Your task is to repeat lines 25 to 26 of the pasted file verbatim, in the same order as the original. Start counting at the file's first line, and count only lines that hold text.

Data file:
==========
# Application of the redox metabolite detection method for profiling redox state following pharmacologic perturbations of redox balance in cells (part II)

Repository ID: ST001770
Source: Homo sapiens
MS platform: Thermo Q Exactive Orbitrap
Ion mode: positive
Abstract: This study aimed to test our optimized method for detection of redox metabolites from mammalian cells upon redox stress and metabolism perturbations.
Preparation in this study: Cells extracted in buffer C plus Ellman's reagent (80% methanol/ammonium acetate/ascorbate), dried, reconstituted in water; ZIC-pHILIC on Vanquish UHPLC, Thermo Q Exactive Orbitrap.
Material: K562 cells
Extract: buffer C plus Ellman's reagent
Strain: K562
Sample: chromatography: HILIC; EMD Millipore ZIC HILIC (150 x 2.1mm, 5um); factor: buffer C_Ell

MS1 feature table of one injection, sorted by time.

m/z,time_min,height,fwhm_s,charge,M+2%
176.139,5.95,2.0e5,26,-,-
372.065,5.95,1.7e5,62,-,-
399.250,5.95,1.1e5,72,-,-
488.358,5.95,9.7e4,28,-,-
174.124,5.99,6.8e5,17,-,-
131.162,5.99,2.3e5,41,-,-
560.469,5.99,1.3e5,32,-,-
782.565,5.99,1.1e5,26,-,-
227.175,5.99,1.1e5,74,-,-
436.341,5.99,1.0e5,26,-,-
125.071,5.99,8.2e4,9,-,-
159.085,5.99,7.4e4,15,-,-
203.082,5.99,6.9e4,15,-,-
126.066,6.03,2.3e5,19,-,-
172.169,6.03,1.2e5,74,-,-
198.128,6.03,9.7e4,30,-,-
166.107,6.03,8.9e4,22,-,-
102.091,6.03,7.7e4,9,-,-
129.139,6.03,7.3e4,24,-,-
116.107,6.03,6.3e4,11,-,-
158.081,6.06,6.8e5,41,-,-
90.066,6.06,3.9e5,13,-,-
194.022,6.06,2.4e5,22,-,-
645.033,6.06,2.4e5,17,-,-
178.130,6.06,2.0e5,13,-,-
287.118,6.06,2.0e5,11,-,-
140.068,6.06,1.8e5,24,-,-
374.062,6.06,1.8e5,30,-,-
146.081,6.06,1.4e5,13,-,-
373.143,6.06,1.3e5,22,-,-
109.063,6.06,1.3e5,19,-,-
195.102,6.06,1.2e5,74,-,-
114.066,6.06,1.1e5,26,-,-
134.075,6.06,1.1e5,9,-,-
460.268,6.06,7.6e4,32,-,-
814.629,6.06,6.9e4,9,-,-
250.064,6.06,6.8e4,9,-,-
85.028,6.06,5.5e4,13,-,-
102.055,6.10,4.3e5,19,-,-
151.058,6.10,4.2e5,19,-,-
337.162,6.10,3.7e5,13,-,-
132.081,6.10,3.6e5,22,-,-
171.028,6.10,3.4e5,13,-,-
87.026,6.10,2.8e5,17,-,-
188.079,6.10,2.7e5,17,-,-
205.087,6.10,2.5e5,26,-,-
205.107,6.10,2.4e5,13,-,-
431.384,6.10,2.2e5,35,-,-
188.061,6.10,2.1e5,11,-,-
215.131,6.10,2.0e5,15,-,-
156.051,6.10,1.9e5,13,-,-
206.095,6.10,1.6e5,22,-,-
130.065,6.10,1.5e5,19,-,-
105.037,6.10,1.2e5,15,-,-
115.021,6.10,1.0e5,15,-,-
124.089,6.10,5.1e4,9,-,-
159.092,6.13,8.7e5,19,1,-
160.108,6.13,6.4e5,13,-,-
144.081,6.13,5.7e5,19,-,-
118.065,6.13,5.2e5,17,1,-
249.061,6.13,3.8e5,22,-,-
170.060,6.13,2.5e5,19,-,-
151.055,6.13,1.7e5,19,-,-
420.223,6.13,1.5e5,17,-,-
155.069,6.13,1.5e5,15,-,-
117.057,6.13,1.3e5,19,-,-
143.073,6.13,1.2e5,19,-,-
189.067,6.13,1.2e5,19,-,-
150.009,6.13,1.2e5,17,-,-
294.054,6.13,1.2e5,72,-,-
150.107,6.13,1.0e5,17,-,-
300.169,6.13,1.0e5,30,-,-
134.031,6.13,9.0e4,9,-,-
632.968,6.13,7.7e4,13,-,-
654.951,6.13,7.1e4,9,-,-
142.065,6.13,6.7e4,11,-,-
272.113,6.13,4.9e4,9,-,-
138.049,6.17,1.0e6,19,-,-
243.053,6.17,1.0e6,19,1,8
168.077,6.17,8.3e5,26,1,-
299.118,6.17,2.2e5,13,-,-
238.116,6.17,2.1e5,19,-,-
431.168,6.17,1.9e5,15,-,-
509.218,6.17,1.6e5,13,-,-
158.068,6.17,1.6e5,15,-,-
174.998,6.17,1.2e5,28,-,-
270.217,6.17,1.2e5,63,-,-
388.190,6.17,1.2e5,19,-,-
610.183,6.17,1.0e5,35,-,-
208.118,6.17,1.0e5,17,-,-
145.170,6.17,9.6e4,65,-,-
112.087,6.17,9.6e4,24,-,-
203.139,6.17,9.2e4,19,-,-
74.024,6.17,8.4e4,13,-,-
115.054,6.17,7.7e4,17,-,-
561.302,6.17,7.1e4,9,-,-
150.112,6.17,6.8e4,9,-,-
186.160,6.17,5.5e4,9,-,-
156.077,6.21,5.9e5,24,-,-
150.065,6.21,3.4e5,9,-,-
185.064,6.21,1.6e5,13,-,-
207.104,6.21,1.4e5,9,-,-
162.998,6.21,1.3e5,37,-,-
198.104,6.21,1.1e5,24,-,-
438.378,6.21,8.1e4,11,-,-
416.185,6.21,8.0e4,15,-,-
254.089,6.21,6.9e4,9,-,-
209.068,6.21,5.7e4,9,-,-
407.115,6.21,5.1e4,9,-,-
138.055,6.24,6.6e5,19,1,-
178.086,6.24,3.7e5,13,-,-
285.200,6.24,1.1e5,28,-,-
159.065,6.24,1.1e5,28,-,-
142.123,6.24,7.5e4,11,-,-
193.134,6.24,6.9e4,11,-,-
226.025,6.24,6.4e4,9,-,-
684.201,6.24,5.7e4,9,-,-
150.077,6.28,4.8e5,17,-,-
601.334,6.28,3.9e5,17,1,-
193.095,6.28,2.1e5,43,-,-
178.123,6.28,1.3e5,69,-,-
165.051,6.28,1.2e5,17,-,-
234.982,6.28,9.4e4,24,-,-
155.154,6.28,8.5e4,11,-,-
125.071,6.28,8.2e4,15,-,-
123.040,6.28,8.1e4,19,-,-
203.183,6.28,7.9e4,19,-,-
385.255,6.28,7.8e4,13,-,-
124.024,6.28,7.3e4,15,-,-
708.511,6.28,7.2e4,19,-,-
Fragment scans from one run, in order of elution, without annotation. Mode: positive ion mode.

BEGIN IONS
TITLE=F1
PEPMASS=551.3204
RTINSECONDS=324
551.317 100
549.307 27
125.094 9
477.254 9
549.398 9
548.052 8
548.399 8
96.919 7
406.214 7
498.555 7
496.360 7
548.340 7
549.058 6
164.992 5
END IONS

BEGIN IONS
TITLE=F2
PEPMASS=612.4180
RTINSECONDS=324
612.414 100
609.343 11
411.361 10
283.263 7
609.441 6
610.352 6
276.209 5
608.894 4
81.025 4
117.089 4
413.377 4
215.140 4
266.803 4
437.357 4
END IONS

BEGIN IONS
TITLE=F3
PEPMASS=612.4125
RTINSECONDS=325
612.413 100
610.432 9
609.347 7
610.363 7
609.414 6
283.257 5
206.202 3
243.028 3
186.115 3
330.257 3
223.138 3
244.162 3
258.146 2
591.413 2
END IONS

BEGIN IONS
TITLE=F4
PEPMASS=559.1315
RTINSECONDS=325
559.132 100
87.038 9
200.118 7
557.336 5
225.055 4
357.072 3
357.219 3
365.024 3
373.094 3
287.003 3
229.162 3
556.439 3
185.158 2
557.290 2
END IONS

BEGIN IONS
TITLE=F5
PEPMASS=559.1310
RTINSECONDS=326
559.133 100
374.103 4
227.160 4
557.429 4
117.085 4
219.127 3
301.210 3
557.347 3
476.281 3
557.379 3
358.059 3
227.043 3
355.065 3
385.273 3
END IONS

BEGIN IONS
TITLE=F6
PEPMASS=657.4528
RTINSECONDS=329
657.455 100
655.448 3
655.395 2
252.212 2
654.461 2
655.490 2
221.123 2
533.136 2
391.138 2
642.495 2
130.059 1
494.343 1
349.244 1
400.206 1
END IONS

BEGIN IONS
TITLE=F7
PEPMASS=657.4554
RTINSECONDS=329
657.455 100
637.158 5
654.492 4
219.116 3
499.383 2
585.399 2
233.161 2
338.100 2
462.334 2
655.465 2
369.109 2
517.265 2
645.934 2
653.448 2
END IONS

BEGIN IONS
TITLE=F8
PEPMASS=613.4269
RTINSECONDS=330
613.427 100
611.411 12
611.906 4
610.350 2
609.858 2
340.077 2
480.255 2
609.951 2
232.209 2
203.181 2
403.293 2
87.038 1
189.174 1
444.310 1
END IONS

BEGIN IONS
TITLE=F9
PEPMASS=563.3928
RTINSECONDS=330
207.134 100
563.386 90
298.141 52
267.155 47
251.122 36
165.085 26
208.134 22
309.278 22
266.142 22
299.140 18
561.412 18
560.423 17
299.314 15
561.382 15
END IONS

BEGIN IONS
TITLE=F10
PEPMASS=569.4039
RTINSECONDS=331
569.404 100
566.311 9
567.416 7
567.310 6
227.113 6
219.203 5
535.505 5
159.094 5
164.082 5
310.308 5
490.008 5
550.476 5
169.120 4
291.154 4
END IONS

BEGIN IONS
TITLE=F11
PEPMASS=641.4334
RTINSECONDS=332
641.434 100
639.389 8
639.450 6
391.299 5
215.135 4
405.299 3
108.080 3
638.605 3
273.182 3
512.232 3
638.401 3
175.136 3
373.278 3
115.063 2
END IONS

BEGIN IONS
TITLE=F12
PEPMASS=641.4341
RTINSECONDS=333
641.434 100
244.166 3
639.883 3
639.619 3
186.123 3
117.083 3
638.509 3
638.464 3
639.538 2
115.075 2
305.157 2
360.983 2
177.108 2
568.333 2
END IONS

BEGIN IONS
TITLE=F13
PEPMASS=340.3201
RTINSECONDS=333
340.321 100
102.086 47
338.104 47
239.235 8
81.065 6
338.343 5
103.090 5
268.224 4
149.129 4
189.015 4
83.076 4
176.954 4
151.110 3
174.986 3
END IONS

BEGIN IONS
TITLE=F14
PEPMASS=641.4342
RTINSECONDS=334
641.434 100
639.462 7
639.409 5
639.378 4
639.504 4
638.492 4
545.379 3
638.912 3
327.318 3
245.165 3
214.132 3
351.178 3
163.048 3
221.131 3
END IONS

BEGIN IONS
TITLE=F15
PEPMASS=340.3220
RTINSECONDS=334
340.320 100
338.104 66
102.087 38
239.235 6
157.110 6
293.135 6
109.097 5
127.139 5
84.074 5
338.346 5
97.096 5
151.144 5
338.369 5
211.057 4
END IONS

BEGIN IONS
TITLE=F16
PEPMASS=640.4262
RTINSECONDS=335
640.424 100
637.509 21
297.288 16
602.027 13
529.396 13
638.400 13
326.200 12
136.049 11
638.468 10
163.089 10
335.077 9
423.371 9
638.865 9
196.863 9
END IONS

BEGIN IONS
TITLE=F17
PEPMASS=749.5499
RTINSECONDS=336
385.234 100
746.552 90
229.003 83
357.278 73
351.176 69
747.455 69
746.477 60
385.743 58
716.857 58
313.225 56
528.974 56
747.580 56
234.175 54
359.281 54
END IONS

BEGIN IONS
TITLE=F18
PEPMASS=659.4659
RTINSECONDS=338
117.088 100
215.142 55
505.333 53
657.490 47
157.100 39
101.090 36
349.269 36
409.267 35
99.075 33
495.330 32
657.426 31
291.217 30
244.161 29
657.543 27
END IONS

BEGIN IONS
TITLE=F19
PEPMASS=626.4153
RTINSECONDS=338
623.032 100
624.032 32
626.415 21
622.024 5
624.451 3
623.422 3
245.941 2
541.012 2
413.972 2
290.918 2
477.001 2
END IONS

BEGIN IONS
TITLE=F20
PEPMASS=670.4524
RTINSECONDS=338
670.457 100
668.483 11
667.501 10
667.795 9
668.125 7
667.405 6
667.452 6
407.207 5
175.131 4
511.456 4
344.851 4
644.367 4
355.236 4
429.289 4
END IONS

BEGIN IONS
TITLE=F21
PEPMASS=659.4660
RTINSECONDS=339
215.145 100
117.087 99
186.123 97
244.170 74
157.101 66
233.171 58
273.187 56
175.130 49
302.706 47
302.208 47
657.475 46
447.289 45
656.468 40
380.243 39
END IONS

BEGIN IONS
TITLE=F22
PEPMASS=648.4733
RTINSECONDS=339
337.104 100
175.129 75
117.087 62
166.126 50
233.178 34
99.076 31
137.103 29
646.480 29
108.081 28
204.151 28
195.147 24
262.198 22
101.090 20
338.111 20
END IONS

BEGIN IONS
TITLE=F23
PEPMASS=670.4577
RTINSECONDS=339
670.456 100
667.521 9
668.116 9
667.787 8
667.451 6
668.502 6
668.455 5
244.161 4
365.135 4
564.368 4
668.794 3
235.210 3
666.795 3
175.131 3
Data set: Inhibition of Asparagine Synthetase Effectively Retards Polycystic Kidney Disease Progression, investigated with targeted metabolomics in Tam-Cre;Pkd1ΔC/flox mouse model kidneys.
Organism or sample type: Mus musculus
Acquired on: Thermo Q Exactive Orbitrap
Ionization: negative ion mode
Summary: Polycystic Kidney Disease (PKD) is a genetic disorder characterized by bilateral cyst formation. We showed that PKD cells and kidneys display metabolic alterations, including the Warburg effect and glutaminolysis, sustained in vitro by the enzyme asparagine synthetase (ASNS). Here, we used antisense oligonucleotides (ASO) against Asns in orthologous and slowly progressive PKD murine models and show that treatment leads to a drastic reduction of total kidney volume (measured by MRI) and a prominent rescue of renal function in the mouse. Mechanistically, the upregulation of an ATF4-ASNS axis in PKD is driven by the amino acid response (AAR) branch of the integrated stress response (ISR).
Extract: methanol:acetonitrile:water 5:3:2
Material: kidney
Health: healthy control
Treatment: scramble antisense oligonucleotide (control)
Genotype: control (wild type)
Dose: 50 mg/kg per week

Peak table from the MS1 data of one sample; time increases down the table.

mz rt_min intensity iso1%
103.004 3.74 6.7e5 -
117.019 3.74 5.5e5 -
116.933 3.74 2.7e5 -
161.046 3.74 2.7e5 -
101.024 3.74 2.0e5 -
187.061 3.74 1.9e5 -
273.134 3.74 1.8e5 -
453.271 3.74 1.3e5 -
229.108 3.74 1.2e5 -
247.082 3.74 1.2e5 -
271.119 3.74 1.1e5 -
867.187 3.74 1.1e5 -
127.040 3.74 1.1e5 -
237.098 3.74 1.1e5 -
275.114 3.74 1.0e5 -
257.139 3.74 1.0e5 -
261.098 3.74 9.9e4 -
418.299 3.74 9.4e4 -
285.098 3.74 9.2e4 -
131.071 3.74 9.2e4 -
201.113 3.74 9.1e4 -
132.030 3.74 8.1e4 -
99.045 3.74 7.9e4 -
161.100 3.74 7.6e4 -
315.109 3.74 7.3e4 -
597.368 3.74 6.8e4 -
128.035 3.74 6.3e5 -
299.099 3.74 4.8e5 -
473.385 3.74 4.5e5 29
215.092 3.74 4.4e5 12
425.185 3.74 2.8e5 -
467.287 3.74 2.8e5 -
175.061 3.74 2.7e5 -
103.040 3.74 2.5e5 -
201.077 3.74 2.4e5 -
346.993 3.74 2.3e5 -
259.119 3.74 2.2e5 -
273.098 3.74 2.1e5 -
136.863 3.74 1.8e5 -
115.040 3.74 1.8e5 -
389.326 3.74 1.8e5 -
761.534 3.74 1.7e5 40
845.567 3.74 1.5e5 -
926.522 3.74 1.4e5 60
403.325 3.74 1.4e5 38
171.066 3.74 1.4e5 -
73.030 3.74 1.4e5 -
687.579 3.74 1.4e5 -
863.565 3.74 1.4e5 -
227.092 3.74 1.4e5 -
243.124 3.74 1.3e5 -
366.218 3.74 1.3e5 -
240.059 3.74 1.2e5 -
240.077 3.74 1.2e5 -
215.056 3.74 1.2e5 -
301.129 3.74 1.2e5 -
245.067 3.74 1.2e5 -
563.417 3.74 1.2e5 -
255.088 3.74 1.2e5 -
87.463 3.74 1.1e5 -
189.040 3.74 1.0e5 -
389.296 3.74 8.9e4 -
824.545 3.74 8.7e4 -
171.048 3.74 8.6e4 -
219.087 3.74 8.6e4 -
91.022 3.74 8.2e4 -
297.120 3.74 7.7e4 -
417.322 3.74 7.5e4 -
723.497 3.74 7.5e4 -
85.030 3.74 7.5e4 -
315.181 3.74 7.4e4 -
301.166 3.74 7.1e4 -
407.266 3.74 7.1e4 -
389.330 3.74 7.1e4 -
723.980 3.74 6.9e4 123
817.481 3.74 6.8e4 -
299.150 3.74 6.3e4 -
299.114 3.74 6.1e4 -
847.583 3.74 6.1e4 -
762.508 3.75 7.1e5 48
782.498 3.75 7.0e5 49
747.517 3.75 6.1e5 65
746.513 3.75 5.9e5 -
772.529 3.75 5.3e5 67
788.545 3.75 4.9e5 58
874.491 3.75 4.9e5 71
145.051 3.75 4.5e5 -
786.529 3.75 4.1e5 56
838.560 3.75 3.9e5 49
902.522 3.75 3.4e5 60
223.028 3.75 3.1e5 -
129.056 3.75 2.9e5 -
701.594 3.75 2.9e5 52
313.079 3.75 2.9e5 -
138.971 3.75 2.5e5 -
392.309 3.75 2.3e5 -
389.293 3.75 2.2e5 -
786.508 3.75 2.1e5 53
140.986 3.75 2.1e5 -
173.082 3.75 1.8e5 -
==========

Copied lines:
159.085,5.99,7.4e4,15,-,-
203.082,5.99,6.9e4,15,-,-